Results of the latest Workforce50.com employer survey indicate that older workers may find greater satisfaction working for a smaller company of less than 50 employees rather than larger companies having more than 1000 employees. It seems that smaller organizations not only value diversity in their ranks but they do actively recognize age as an element of diversity. Interestingly, the perception that a company is age-friendly is very strong for the small companies responding, 86%, even though not all of these small companies recognize age as an element of diversity. In May 2005, The Harris Poll reported that employees of smaller companies, in general, have much more positive views about their jobs.
Small companies are more successful at retaining their older workers as well. Eighty two percent of the small companies responding to our survey affirmed that they are successful at retaining their older employees as compared with only 60% of companies with more than 5000 employees. Small companies, however, report only slightly more success at attracting and hiring 50+ workers.
There are a lot of factors that probably go into this retention phenomenon. Studies have shown older workers to be far less inclined to change jobs. The Harris Poll reported two important findings relating to the differences between older and younger workers and that play into this retention phenomenon. First, a full 59% of older workers get a good deal of their personal pride from their jobs while only 37% of younger workers derive pride from their jobs. Secondly, 64% of older workers “really care about the fate” of their employer. This compared with 47% of their younger counterparts.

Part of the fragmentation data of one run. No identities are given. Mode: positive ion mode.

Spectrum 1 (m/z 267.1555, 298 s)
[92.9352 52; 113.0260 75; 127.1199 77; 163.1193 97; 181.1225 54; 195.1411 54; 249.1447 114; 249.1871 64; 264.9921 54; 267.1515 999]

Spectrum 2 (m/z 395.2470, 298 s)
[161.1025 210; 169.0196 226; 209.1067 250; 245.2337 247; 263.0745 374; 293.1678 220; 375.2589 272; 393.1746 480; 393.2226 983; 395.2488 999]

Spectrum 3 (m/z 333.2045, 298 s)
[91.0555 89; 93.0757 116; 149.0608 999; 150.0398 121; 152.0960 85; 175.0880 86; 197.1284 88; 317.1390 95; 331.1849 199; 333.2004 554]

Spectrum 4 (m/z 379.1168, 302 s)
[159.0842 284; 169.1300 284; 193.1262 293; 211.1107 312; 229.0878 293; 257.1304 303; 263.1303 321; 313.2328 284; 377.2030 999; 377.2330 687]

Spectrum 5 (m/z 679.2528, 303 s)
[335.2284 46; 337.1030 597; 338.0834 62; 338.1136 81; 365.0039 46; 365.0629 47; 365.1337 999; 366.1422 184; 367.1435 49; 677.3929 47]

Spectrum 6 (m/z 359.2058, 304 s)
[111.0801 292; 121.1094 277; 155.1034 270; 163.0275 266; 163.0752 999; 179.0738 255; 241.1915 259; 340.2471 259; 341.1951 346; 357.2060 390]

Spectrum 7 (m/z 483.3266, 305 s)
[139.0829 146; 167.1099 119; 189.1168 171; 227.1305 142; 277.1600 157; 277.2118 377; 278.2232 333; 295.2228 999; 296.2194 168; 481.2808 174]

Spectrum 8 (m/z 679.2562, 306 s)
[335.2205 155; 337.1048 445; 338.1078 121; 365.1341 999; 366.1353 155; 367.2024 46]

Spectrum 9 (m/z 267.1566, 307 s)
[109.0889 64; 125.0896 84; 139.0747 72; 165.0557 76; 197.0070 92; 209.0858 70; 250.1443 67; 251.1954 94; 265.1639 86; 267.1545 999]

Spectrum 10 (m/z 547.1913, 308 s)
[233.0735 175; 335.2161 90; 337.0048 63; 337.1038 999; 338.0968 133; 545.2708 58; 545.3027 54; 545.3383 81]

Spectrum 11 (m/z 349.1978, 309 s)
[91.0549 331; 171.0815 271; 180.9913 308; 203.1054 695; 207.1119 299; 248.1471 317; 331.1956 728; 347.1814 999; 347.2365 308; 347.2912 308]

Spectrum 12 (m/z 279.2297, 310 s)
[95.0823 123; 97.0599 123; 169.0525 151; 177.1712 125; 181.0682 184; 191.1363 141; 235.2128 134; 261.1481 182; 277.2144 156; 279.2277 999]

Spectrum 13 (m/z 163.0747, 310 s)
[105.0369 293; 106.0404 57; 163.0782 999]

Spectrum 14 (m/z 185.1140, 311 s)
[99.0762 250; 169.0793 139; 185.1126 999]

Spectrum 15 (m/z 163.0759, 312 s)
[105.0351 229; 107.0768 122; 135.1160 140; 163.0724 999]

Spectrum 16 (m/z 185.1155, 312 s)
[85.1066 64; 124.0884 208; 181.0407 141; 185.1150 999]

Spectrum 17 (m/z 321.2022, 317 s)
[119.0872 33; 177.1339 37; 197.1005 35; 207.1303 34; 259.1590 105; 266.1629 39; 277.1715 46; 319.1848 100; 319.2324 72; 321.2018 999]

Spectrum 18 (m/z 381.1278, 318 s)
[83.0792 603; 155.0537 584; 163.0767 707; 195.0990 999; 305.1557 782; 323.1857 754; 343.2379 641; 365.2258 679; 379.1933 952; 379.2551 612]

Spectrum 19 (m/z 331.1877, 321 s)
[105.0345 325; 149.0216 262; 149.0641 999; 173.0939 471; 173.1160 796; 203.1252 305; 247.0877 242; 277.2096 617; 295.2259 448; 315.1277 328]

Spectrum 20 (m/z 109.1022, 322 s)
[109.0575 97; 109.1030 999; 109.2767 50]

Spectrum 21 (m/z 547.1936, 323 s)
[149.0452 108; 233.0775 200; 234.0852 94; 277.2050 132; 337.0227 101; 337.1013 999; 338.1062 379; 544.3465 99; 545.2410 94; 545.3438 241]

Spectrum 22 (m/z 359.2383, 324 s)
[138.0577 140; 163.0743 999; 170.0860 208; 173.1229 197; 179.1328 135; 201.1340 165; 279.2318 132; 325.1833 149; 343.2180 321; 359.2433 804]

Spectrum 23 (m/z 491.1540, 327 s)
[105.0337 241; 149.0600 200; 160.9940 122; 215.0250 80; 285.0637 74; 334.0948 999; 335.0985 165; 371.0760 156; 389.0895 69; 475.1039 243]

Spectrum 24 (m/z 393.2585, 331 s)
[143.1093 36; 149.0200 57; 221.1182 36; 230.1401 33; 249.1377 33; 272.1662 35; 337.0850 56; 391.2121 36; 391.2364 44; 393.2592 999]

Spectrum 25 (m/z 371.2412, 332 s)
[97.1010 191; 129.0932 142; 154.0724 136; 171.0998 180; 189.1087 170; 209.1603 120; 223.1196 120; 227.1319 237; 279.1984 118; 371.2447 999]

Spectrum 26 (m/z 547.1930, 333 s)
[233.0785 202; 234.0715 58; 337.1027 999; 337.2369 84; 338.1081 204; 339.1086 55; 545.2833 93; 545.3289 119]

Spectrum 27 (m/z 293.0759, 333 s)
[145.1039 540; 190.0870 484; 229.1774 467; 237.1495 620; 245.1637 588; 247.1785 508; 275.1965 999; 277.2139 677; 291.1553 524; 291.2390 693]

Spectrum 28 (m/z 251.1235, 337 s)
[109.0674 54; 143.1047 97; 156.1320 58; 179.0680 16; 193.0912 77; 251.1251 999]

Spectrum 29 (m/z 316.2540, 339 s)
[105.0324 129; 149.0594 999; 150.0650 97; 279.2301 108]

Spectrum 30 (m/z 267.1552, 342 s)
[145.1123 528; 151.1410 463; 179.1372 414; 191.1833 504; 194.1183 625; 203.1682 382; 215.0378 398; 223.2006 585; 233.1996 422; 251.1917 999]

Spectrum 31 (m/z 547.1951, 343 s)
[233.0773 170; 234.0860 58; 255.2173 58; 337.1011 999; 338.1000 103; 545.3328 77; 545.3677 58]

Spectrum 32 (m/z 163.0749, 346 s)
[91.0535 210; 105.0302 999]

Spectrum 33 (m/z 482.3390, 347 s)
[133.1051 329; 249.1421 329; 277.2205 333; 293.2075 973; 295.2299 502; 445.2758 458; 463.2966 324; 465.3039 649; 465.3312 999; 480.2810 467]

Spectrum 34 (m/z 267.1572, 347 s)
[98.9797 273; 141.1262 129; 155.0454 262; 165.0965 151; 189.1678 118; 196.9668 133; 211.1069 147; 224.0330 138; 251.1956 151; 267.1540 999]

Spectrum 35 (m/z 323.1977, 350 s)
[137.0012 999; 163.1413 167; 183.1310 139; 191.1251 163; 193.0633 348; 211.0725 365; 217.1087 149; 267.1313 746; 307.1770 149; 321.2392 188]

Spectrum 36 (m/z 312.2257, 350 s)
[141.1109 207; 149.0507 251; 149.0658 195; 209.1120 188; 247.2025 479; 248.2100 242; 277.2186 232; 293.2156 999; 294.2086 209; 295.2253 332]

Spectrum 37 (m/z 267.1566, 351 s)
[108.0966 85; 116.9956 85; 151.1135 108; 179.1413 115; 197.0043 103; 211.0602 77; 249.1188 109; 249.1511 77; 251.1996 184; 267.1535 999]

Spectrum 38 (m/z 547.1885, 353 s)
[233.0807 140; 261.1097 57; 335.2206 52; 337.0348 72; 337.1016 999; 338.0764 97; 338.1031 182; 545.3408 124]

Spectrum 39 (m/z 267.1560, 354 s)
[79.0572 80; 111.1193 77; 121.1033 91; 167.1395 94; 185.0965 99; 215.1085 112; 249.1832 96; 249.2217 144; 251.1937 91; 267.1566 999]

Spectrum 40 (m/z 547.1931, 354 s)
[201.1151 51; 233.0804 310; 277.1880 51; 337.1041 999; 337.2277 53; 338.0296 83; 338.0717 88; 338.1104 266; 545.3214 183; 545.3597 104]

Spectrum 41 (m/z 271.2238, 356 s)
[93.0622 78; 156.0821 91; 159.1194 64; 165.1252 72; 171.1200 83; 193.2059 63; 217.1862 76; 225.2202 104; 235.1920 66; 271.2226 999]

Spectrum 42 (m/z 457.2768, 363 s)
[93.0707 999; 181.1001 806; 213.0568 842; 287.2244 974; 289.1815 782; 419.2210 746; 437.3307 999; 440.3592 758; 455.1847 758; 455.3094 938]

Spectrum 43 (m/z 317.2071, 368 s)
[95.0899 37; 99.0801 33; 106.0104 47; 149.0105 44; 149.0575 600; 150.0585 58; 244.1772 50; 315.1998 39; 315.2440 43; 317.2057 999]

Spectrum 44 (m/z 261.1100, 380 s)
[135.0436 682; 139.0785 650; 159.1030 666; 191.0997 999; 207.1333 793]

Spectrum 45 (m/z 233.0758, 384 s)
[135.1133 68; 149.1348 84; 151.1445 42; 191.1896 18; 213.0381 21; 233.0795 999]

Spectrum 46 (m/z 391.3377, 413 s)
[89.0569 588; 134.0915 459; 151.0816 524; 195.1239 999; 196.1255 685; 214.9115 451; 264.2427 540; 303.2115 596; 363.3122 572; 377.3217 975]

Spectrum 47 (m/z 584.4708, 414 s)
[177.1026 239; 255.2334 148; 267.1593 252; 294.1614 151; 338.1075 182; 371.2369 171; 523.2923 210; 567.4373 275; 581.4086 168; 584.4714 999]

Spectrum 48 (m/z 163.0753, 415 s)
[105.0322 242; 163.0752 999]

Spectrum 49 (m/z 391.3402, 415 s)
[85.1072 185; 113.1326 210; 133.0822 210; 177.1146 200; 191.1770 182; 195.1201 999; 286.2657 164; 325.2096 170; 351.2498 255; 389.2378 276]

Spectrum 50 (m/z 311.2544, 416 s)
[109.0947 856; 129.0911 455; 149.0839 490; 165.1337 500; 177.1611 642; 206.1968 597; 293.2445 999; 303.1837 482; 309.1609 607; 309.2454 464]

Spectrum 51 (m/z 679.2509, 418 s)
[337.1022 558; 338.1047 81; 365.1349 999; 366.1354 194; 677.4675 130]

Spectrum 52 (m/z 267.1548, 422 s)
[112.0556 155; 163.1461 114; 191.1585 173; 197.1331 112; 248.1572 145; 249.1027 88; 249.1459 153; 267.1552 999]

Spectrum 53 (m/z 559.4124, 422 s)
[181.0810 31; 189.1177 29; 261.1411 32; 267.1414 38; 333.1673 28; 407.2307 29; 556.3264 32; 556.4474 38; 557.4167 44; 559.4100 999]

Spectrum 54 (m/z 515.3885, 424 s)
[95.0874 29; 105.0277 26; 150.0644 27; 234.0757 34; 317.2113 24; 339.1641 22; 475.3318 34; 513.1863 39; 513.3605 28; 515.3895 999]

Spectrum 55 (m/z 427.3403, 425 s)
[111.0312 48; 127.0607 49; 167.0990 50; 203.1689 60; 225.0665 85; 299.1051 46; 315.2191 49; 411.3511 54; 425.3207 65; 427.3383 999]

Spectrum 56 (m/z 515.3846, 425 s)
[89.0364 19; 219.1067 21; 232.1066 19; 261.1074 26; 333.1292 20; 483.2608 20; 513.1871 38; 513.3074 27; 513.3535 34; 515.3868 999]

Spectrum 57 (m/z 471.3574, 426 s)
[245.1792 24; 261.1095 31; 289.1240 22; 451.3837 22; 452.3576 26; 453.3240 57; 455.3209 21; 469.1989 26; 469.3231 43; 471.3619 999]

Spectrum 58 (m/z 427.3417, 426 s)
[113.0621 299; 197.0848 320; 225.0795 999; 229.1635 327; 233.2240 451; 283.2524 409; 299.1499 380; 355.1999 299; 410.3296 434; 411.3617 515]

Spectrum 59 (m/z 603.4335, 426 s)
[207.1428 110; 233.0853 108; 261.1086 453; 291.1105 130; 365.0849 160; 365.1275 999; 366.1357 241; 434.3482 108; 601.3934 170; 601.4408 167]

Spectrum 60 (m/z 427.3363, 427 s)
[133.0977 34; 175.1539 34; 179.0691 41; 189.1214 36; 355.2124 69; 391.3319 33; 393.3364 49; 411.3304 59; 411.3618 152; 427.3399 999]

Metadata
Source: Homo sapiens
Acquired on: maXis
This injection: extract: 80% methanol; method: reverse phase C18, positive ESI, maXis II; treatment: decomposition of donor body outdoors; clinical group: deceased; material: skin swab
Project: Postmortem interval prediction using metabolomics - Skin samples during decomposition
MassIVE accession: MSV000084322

What does all this mean to the employer and to the 50+ job seeker? First, older job seekers should take a serious look at the size of the companies they are targeting for work. They may ultimately be more successful at landing that next good job at a smaller company AND they may be much more satisfied with the position once they are there. Next, employers should take a good look at recruiting employees that have personal pride and satisfaction in their work and care, as an extension of themselves, about the fate of the organization for which they work.